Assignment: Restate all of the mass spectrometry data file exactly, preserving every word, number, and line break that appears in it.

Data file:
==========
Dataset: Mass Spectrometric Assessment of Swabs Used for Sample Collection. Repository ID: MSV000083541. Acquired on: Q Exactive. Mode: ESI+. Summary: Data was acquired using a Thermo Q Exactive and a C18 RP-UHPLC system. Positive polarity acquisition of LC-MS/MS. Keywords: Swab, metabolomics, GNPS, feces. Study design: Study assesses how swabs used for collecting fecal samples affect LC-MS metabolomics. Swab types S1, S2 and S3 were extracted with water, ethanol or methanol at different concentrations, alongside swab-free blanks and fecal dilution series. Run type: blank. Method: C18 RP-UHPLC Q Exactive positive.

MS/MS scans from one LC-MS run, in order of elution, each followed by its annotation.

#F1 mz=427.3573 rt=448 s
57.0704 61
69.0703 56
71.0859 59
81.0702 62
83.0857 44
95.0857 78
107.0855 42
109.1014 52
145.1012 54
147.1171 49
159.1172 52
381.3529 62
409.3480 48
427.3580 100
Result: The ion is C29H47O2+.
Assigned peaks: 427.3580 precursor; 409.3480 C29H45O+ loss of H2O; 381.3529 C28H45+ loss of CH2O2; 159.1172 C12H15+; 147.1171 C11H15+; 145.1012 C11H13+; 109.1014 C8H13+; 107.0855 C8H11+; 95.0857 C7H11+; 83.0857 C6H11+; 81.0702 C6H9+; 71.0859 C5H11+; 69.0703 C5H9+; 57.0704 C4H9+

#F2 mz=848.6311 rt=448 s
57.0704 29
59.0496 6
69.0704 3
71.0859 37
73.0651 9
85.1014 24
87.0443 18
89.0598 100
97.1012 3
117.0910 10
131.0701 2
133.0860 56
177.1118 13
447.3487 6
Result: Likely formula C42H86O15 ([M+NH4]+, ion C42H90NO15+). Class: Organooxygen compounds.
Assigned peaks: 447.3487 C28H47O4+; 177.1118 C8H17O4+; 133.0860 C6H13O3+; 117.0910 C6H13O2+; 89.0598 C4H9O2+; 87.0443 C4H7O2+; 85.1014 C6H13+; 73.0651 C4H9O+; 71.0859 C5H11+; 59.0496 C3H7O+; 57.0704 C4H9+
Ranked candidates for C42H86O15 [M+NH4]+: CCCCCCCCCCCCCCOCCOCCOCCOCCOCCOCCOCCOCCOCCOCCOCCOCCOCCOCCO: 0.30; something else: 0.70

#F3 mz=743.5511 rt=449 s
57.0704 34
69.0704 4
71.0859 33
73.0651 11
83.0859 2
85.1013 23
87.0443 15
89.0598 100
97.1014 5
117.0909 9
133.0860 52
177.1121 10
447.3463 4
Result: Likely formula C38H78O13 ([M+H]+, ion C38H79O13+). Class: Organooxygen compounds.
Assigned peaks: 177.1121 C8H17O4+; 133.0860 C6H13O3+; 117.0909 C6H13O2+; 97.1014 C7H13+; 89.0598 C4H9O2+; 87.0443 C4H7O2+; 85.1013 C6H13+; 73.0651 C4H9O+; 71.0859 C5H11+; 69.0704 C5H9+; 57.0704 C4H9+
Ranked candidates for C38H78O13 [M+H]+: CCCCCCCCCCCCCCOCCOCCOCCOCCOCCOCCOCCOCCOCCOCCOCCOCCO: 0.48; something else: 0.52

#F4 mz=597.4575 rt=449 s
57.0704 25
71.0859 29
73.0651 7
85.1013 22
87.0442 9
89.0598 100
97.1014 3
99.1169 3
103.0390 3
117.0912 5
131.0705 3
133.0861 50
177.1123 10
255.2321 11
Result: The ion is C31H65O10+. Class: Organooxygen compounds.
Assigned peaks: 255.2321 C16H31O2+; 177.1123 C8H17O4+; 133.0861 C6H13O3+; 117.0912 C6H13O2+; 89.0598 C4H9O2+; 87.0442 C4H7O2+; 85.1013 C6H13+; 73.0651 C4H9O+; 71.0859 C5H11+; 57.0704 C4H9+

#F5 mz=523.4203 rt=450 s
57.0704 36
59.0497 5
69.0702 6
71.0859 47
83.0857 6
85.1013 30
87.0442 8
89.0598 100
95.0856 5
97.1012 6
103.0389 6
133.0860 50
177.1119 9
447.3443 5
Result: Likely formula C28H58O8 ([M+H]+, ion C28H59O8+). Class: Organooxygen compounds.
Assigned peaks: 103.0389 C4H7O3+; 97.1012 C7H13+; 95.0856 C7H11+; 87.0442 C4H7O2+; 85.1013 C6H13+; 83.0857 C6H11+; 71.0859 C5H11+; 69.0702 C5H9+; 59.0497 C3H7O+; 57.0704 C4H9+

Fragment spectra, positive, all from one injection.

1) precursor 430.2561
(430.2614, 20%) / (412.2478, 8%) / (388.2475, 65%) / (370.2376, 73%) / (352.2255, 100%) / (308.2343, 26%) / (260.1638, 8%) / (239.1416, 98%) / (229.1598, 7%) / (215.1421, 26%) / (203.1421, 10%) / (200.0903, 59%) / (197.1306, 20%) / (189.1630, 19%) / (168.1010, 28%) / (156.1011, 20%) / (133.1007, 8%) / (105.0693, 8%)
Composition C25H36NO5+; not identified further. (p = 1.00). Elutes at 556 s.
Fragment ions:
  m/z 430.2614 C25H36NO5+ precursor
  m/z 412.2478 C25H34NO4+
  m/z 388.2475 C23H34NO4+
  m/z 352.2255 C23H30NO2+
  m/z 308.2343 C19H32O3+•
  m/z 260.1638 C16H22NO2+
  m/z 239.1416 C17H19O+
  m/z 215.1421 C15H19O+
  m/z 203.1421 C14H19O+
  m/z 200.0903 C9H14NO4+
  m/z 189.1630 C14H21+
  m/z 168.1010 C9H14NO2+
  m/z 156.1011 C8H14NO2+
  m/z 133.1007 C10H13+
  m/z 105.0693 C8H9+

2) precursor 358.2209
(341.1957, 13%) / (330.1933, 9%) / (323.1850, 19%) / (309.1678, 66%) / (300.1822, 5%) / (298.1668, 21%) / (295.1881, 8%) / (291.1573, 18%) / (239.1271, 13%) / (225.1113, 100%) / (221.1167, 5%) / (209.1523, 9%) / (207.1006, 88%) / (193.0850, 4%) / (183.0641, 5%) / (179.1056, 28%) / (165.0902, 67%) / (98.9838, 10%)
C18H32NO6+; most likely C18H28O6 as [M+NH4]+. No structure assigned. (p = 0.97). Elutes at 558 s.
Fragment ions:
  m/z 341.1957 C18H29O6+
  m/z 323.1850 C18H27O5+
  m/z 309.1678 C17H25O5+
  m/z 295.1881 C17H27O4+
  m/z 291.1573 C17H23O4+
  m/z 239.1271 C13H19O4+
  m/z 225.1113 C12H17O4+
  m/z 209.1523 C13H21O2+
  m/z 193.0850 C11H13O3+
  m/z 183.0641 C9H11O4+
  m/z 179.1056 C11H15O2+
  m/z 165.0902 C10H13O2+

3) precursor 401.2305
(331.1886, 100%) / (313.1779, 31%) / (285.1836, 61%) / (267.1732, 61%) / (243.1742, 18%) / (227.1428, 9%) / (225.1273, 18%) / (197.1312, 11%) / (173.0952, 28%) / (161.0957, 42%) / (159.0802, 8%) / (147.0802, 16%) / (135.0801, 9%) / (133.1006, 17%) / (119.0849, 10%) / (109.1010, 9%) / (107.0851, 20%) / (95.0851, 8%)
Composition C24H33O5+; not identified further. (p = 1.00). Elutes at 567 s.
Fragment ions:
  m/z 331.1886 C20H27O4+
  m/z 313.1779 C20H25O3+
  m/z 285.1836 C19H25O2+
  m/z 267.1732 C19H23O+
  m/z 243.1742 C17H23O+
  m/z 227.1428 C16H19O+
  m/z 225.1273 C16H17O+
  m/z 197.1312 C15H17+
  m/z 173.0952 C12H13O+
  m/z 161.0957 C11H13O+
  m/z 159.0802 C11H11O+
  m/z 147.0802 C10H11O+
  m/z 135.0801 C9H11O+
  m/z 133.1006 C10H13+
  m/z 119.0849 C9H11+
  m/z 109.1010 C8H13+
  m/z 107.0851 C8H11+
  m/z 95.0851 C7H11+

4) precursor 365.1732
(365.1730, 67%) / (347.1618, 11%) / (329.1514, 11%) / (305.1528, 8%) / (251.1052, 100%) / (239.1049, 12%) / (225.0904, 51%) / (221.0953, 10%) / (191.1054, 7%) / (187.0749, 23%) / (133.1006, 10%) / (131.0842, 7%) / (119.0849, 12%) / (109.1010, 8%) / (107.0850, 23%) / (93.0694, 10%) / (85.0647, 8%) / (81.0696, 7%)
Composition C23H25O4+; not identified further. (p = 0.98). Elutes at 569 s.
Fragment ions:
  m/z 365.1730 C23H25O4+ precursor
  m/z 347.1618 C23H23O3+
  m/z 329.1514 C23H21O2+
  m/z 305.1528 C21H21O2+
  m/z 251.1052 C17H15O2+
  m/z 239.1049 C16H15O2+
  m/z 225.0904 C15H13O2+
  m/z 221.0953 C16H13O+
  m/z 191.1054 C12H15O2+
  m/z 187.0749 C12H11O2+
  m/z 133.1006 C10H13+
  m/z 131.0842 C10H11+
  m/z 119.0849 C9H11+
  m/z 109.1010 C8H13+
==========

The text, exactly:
Dataset: Mass Spectrometric Assessment of Swabs Used for Sample Collection. Repository ID: MSV000083541. Acquired on: Q Exactive. Mode: ESI+. Summary: Data was acquired using a Thermo Q Exactive and a C18 RP-UHPLC system. Positive polarity acquisition of LC-MS/MS. Keywords: Swab, metabolomics, GNPS, feces. Study design: Study assesses how swabs used for collecting fecal samples affect LC-MS metabolomics. Swab types S1, S2 and S3 were extracted with water, ethanol or methanol at different concentrations, alongside swab-free blanks and fecal dilution series. Run type: blank. Method: C18 RP-UHPLC Q Exactive positive.

MS/MS scans from one LC-MS run, in order of elution, each followed by its annotation.

#F1 mz=427.3573 rt=448 s
57.0704 61
69.0703 56
71.0859 59
81.0702 62
83.0857 44
95.0857 78
107.0855 42
109.1014 52
145.1012 54
147.1171 49
159.1172 52
381.3529 62
409.3480 48
427.3580 100
Result: The ion is C29H47O2+.
Assigned peaks: 427.3580 precursor; 409.3480 C29H45O+ loss of H2O; 381.3529 C28H45+ loss of CH2O2; 159.1172 C12H15+; 147.1171 C11H15+; 145.1012 C11H13+; 109.1014 C8H13+; 107.0855 C8H11+; 95.0857 C7H11+; 83.0857 C6H11+; 81.0702 C6H9+; 71.0859 C5H11+; 69.0703 C5H9+; 57.0704 C4H9+

#F2 mz=848.6311 rt=448 s
57.0704 29
59.0496 6
69.0704 3
71.0859 37
73.0651 9
85.1014 24
87.0443 18
89.0598 100
97.1012 3
117.0910 10
131.0701 2
133.0860 56
177.1118 13
447.3487 6
Result: Likely formula C42H86O15 ([M+NH4]+, ion C42H90NO15+). Class: Organooxygen compounds.
Assigned peaks: 447.3487 C28H47O4+; 177.1118 C8H17O4+; 133.0860 C6H13O3+; 117.0910 C6H13O2+; 89.0598 C4H9O2+; 87.0443 C4H7O2+; 85.1014 C6H13+; 73.0651 C4H9O+; 71.0859 C5H11+; 59.0496 C3H7O+; 57.0704 C4H9+
Ranked candidates for C42H86O15 [M+NH4]+: CCCCCCCCCCCCCCOCCOCCOCCOCCOCCOCCOCCOCCOCCOCCOCCOCCOCCOCCO: 0.30; something else: 0.70

#F3 mz=743.5511 rt=449 s
57.0704 34
69.0704 4
71.0859 33
73.0651 11
83.0859 2
85.1013 23
87.0443 15
89.0598 100
97.1014 5
117.0909 9
133.0860 52
177.1121 10
447.3463 4
Result: Likely formula C38H78O13 ([M+H]+, ion C38H79O13+). Class: Organooxygen compounds.
Assigned peaks: 177.1121 C8H17O4+; 133.0860 C6H13O3+; 117.0909 C6H13O2+; 97.1014 C7H13+; 89.0598 C4H9O2+; 87.0443 C4H7O2+; 85.1013 C6H13+; 73.0651 C4H9O+; 71.0859 C5H11+; 69.0704 C5H9+; 57.0704 C4H9+
Ranked candidates for C38H78O13 [M+H]+: CCCCCCCCCCCCCCOCCOCCOCCOCCOCCOCCOCCOCCOCCOCCOCCOCCO: 0.48; something else: 0.52

#F4 mz=597.4575 rt=449 s
57.0704 25
71.0859 29
73.0651 7
85.1013 22
87.0442 9
89.0598 100
97.1014 3
99.1169 3
103.0390 3
117.0912 5
131.0705 3
133.0861 50
177.1123 10
255.2321 11
Result: The ion is C31H65O10+. Class: Organooxygen compounds.
Assigned peaks: 255.2321 C16H31O2+; 177.1123 C8H17O4+; 133.0861 C6H13O3+; 117.0912 C6H13O2+; 89.0598 C4H9O2+; 87.0442 C4H7O2+; 85.1013 C6H13+; 73.0651 C4H9O+; 71.0859 C5H11+; 57.0704 C4H9+

#F5 mz=523.4203 rt=450 s
57.0704 36
59.0497 5
69.0702 6
71.0859 47
83.0857 6
85.1013 30
87.0442 8
89.0598 100
95.0856 5
97.1012 6
103.0389 6
133.0860 50
177.1119 9
447.3443 5
Result: Likely formula C28H58O8 ([M+H]+, ion C28H59O8+). Class: Organooxygen compounds.
Assigned peaks: 103.0389 C4H7O3+; 97.1012 C7H13+; 95.0856 C7H11+; 87.0442 C4H7O2+; 85.1013 C6H13+; 83.0857 C6H11+; 71.0859 C5H11+; 69.0702 C5H9+; 59.0497 C3H7O+; 57.0704 C4H9+

Fragment spectra, positive, all from one injection.

1) precursor 430.2561
(430.2614, 20%) / (412.2478, 8%) / (388.2475, 65%) / (370.2376, 73%) / (352.2255, 100%) / (308.2343, 26%) / (260.1638, 8%) / (239.1416, 98%) / (229.1598, 7%) / (215.1421, 26%) / (203.1421, 10%) / (200.0903, 59%) / (197.1306, 20%) / (189.1630, 19%) / (168.1010, 28%) / (156.1011, 20%) / (133.1007, 8%) / (105.0693, 8%)
Composition C25H36NO5+; not identified further. (p = 1.00). Elutes at 556 s.
Fragment ions:
  m/z 430.2614 C25H36NO5+ precursor
  m/z 412.2478 C25H34NO4+
  m/z 388.2475 C23H34NO4+
  m/z 352.2255 C23H30NO2+
  m/z 308.2343 C19H32O3+•
  m/z 260.1638 C16H22NO2+
  m/z 239.1416 C17H19O+
  m/z 215.1421 C15H19O+
  m/z 203.1421 C14H19O+
  m/z 200.0903 C9H14NO4+
  m/z 189.1630 C14H21+
  m/z 168.1010 C9H14NO2+
  m/z 156.1011 C8H14NO2+
  m/z 133.1007 C10H13+
  m/z 105.0693 C8H9+

2) precursor 358.2209
(341.1957, 13%) / (330.1933, 9%) / (323.1850, 19%) / (309.1678, 66%) / (300.1822, 5%) / (298.1668, 21%) / (295.1881, 8%) / (291.1573, 18%) / (239.1271, 13%) / (225.1113, 100%) / (221.1167, 5%) / (209.1523, 9%) / (207.1006, 88%) / (193.0850, 4%) / (183.0641, 5%) / (179.1056, 28%) / (165.0902, 67%) / (98.9838, 10%)
C18H32NO6+; most likely C18H28O6 as [M+NH4]+. No structure assigned. (p = 0.97). Elutes at 558 s.
Fragment ions:
  m/z 341.1957 C18H29O6+
  m/z 323.1850 C18H27O5+
  m/z 309.1678 C17H25O5+
  m/z 295.1881 C17H27O4+
  m/z 291.1573 C17H23O4+
  m/z 239.1271 C13H19O4+
  m/z 225.1113 C12H17O4+
  m/z 209.1523 C13H21O2+
  m/z 193.0850 C11H13O3+
  m/z 183.0641 C9H11O4+
  m/z 179.1056 C11H15O2+
  m/z 165.0902 C10H13O2+

3) precursor 401.2305
(331.1886, 100%) / (313.1779, 31%) / (285.1836, 61%) / (267.1732, 61%) / (243.1742, 18%) / (227.1428, 9%) / (225.1273, 18%) / (197.1312, 11%) / (173.0952, 28%) / (161.0957, 42%) / (159.0802, 8%) / (147.0802, 16%) / (135.0801, 9%) / (133.1006, 17%) / (119.0849, 10%) / (109.1010, 9%) / (107.0851, 20%) / (95.0851, 8%)
Composition C24H33O5+; not identified further. (p = 1.00). Elutes at 567 s.
Fragment ions:
  m/z 331.1886 C20H27O4+
  m/z 313.1779 C20H25O3+
  m/z 285.1836 C19H25O2+
  m/z 267.1732 C19H23O+
  m/z 243.1742 C17H23O+
  m/z 227.1428 C16H19O+
  m/z 225.1273 C16H17O+
  m/z 197.1312 C15H17+
  m/z 173.0952 C12H13O+
  m/z 161.0957 C11H13O+
  m/z 159.0802 C11H11O+
  m/z 147.0802 C10H11O+
  m/z 135.0801 C9H11O+
  m/z 133.1006 C10H13+
  m/z 119.0849 C9H11+
  m/z 109.1010 C8H13+
  m/z 107.0851 C8H11+
  m/z 95.0851 C7H11+

4) precursor 365.1732
(365.1730, 67%) / (347.1618, 11%) / (329.1514, 11%) / (305.1528, 8%) / (251.1052, 100%) / (239.1049, 12%) / (225.0904, 51%) / (221.0953, 10%) / (191.1054, 7%) / (187.0749, 23%) / (133.1006, 10%) / (131.0842, 7%) / (119.0849, 12%) / (109.1010, 8%) / (107.0850, 23%) / (93.0694, 10%) / (85.0647, 8%) / (81.0696, 7%)
Composition C23H25O4+; not identified further. (p = 0.98). Elutes at 569 s.
Fragment ions:
  m/z 365.1730 C23H25O4+ precursor
  m/z 347.1618 C23H23O3+
  m/z 329.1514 C23H21O2+
  m/z 305.1528 C21H21O2+
  m/z 251.1052 C17H15O2+
  m/z 239.1049 C16H15O2+
  m/z 225.0904 C15H13O2+
  m/z 221.0953 C16H13O+
  m/z 191.1054 C12H15O2+
  m/z 187.0749 C12H11O2+
  m/z 133.1006 C10H13+
  m/z 131.0842 C10H11+
  m/z 119.0849 C9H11+
  m/z 109.1010 C8H13+